The international Corruption Perception Index released today scores and ranks 168 countries on how corrupt the public sector is perceived to be.
It is disappointing that Australia has fallen out of the top ten, says Flinders University corruption expert Professor Adam Graycar.
“Australia has consistently ranked in the top 10 (least corrupt) but has slipped to 13 this year, with its score down to 80, considerably below the 87 and 88 it was getting in 2010 and 2011.
“There is unease in the community about corruption in public life. There is also unease about the role of anti-corruption agencies such as the NSW Independent Commission Against Corruption,” Professor Graycar says.
Activities such as the investigations of the NSW ICAC and the Victorian IBAC, the Trade Union Royal Commission and the Royal Commission into Institutional Responses to Child Sexual Abuse show that much in Australia’s public life is well below the standard that we should expect.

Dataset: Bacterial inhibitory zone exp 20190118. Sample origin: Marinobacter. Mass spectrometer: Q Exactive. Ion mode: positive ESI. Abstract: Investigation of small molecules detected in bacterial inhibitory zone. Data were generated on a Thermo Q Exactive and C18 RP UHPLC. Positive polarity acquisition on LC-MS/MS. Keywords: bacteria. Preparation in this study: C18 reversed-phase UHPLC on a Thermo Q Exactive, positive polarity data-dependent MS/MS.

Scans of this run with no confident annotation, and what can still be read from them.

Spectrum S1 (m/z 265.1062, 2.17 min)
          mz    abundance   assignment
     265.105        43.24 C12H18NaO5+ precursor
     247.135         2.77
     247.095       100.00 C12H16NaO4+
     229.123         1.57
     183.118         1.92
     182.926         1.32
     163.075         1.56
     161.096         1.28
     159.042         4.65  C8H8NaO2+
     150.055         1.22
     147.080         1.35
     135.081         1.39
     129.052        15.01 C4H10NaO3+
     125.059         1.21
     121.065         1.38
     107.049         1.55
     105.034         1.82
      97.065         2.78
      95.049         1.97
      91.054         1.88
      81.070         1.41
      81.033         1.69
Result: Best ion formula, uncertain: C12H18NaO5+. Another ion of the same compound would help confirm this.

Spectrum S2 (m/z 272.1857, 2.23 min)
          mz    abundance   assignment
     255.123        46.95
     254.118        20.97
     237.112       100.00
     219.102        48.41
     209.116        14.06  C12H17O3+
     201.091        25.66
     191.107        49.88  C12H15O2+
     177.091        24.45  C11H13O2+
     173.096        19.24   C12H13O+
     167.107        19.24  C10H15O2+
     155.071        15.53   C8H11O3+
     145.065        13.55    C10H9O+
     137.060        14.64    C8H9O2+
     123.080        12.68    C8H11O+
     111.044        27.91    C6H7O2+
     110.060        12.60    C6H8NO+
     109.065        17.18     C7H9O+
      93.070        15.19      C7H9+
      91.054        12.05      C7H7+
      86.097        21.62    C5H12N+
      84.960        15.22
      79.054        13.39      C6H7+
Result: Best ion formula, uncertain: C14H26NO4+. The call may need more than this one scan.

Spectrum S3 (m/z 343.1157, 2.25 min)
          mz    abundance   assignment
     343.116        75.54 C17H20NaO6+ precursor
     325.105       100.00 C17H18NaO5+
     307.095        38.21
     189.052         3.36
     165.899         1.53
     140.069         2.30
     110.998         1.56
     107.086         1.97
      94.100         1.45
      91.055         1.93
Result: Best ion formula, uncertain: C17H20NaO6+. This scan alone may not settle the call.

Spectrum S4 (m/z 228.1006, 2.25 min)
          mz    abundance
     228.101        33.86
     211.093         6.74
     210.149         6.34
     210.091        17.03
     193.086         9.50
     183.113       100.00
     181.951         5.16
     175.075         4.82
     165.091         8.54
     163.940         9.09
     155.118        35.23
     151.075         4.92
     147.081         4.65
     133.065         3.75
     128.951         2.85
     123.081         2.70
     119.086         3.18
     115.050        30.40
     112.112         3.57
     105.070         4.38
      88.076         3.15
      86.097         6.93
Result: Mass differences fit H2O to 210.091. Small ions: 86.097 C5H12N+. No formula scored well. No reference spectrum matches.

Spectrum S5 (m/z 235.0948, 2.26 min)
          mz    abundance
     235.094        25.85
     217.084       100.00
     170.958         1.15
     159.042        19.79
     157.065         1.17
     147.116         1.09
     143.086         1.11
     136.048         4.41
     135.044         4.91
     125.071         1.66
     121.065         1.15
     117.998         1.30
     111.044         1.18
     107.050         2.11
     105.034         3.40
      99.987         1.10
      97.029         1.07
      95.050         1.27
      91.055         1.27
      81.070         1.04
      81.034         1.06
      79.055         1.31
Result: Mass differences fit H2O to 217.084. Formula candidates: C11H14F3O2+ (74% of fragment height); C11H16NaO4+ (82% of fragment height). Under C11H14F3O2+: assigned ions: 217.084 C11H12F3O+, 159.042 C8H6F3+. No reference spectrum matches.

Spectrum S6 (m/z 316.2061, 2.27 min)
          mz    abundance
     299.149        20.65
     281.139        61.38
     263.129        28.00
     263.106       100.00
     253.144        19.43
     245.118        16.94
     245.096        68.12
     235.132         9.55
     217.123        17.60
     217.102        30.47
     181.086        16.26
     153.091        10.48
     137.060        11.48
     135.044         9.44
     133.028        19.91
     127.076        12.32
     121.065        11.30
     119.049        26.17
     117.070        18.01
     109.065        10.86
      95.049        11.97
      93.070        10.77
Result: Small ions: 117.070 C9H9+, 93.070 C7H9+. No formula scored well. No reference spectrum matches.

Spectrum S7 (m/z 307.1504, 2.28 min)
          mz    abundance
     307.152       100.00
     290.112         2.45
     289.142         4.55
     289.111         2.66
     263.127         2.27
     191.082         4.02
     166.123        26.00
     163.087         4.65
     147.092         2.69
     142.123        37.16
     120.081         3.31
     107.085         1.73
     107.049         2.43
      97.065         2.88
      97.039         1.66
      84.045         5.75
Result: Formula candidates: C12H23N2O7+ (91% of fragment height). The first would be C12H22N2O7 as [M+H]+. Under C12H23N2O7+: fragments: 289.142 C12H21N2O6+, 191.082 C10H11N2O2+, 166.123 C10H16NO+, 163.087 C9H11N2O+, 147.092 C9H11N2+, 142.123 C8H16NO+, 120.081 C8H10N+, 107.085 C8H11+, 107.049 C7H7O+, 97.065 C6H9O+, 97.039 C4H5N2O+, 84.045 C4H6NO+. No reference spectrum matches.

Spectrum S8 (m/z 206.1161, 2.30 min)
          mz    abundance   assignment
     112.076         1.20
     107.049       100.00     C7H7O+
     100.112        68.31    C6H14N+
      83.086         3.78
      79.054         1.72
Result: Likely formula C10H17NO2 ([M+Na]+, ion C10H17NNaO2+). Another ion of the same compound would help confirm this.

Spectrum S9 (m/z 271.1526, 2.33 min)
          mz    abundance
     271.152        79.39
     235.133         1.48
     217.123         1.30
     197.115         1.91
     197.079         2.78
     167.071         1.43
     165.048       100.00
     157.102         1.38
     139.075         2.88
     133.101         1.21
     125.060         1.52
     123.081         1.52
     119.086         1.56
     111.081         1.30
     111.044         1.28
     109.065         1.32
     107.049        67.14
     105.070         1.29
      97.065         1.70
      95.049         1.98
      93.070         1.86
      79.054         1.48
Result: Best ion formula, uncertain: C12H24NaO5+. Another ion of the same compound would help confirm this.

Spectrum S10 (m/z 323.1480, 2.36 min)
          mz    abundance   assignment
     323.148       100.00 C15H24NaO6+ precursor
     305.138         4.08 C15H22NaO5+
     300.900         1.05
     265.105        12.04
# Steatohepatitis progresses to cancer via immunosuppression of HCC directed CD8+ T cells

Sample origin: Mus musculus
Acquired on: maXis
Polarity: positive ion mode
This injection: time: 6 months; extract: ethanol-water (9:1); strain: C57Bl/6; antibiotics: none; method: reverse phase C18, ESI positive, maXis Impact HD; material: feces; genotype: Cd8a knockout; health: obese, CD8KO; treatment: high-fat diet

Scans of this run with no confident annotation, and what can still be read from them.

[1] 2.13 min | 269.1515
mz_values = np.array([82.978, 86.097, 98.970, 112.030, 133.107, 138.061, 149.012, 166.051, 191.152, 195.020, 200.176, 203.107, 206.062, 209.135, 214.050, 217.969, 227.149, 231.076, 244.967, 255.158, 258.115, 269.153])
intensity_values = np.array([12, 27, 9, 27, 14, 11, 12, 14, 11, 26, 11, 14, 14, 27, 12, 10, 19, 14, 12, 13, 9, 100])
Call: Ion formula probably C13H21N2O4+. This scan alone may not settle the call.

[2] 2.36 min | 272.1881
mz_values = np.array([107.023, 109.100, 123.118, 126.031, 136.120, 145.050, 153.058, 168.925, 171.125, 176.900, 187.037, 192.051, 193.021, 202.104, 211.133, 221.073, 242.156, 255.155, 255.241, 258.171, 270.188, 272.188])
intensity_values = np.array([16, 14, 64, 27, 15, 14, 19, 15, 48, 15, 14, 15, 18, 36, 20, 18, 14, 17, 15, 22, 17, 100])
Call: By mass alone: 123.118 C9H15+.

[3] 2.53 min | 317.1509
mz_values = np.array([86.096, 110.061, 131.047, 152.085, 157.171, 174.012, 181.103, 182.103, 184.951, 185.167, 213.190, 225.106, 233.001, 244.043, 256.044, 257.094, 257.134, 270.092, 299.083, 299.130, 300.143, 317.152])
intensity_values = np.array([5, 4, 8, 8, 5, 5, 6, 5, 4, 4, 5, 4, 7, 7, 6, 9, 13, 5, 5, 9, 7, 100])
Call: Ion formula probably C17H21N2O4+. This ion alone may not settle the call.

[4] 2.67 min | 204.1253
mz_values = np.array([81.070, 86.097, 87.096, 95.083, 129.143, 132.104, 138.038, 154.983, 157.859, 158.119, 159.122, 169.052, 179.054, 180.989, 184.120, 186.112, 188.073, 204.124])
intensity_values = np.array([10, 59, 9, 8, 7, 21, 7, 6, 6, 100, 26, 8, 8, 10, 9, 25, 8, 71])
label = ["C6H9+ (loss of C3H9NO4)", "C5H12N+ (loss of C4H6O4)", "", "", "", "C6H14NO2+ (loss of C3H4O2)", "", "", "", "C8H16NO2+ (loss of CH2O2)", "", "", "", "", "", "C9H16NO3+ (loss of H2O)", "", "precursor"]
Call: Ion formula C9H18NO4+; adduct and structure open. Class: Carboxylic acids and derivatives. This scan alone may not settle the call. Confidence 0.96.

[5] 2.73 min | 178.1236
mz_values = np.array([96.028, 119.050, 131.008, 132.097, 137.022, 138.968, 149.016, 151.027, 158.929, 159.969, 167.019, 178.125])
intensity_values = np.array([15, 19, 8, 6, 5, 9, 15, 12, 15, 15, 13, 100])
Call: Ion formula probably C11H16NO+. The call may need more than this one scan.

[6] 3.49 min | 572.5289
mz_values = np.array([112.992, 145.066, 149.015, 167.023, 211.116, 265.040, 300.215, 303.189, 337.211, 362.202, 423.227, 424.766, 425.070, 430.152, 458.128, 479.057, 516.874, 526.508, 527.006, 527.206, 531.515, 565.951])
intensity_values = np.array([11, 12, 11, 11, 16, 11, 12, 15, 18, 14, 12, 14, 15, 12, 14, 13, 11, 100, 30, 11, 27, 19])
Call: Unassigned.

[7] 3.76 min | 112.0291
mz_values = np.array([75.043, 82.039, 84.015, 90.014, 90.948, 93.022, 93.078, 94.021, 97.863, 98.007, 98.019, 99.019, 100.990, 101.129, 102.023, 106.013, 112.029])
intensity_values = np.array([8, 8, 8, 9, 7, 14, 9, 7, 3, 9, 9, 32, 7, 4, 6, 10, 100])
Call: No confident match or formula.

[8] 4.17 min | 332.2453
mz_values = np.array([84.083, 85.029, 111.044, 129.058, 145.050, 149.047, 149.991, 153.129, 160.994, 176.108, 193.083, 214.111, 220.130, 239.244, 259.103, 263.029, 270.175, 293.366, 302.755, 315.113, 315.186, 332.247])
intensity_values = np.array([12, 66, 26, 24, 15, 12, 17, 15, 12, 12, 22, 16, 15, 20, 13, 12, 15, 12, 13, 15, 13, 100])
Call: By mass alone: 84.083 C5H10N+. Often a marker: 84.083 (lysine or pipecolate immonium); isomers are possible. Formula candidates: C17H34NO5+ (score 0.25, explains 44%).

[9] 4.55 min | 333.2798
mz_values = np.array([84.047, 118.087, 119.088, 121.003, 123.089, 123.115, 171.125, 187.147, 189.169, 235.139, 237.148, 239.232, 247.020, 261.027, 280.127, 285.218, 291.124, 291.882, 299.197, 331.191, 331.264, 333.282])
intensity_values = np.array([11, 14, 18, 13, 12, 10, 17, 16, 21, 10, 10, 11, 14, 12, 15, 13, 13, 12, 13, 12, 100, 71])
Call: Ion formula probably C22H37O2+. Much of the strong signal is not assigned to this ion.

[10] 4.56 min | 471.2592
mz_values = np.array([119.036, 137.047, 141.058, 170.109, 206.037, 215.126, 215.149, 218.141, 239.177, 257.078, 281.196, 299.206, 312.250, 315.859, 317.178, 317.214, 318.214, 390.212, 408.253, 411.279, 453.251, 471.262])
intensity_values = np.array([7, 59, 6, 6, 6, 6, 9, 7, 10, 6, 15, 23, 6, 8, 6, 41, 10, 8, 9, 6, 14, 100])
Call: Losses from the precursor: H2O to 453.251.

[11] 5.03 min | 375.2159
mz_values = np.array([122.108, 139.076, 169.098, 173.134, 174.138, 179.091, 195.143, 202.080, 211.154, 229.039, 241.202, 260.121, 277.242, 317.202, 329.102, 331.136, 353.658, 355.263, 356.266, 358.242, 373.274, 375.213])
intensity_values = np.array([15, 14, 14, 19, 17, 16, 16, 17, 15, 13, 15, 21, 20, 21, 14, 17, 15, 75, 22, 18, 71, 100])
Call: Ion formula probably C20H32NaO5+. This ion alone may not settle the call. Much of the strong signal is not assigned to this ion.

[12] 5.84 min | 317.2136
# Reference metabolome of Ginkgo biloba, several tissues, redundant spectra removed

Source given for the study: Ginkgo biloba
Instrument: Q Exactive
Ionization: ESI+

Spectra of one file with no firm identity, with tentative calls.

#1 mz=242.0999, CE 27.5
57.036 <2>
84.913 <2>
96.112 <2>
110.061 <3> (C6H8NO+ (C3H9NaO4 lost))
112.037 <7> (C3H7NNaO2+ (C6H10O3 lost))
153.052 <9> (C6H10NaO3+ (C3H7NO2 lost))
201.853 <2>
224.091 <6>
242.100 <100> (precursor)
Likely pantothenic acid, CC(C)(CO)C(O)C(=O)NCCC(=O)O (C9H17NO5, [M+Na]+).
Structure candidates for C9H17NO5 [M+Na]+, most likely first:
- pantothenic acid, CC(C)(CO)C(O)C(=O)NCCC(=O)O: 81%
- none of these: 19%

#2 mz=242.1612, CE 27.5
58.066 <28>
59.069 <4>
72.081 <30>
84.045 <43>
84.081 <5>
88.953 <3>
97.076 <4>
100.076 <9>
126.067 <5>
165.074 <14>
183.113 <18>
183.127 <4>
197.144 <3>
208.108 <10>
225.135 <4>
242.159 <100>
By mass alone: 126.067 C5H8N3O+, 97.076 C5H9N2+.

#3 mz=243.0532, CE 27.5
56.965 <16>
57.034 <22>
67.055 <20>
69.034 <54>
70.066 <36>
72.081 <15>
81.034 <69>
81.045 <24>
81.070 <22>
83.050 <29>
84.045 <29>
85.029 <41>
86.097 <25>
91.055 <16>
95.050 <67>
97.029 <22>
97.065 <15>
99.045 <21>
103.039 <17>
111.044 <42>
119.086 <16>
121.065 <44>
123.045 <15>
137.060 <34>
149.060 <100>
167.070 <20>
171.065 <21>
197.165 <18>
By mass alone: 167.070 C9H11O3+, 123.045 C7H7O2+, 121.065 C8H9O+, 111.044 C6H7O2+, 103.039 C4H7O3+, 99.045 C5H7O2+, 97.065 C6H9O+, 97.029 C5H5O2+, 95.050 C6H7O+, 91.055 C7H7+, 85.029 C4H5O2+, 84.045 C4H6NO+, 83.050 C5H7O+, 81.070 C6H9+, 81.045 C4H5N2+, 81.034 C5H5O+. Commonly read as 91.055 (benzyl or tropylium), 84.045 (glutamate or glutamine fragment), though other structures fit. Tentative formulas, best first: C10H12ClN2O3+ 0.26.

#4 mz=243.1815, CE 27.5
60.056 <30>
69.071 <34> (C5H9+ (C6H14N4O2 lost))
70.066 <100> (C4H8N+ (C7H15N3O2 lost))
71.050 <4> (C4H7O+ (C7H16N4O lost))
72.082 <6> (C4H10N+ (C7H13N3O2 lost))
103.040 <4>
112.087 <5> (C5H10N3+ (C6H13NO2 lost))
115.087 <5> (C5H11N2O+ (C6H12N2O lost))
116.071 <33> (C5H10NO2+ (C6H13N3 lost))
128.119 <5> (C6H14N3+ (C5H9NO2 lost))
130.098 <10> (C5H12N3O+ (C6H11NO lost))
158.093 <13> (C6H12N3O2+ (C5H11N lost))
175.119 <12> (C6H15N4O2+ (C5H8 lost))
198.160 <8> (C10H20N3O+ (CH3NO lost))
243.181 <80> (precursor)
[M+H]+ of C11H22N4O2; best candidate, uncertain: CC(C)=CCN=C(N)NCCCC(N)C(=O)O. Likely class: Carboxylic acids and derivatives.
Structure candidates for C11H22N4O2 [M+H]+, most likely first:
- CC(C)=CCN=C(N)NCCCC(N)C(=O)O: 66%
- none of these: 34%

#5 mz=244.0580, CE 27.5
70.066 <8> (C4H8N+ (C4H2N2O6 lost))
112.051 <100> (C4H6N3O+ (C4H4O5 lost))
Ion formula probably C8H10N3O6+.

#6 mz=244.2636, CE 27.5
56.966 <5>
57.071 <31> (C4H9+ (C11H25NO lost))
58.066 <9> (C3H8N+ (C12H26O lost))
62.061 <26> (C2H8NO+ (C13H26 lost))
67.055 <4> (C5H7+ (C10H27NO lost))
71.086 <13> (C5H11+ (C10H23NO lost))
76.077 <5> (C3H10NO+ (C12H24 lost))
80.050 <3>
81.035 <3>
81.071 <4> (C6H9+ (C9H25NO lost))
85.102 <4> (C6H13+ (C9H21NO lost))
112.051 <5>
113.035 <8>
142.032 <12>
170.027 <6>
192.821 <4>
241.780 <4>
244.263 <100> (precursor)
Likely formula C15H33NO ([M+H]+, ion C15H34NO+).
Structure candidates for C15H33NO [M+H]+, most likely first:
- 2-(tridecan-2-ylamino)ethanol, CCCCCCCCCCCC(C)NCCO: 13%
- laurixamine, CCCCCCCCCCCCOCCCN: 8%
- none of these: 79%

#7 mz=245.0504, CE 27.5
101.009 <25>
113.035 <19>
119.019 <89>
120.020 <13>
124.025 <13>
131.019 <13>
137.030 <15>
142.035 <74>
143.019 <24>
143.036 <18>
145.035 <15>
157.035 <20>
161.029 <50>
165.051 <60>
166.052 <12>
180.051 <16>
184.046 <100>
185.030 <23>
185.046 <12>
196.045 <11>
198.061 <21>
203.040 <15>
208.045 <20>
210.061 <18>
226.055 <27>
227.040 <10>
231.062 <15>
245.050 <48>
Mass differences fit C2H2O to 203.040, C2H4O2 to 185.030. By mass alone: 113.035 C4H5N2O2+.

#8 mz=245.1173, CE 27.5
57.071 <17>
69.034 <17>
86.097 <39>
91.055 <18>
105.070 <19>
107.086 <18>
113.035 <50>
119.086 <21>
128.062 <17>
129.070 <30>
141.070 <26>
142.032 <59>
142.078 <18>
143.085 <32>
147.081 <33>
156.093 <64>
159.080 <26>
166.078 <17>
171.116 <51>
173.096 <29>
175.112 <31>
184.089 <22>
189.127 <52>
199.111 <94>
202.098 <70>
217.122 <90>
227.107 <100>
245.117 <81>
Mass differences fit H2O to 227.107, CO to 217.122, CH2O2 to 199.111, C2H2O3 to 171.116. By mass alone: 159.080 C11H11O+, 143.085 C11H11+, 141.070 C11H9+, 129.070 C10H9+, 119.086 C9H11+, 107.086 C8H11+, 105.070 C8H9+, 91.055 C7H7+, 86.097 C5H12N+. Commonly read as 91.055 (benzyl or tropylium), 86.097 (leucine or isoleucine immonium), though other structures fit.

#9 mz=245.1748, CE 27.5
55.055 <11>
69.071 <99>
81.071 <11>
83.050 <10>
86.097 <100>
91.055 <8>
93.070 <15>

“The more one does to expose corruption, the more corruption is perceived as a problem, so in some ways the successes of investigations have tainted Australia in this exercise.
“While the Index is about perceptions because corruption is almost impossible to measure, many countries rely on this perception index to help shape anti-corruption policy,” he says.
However, Professor Graycar does not see the creation of a single federal anti-corruption agency as an answer.
“Of the twelve countries that rank above Australia”, he said “only one, Singapore has a national anti-corruption agency,” he says.
“Progress will come with a blend of values and compliance mechanisms and strong leadership that makes corruption recognisable as such, and unacceptable in all aspects of public life,” he says.
Flinders University academic Professor Adam Graycar is a global expert in the analysis and prevention of corruption. He is currently working on integrity and corruption prevention in Australia and overseas, including with international agencies such as the United Nations (UNODC) and the World Bank.
Local News Matters
Media diversity is under threat in Australia – nowhere more so than in South Australia. The state needs more than one voice to guide it forward and you can help with a donation of any size to InDaily. Your contribution goes directly to helping our journalists uncover the facts. Please click below to help InDaily continue to uncover the facts.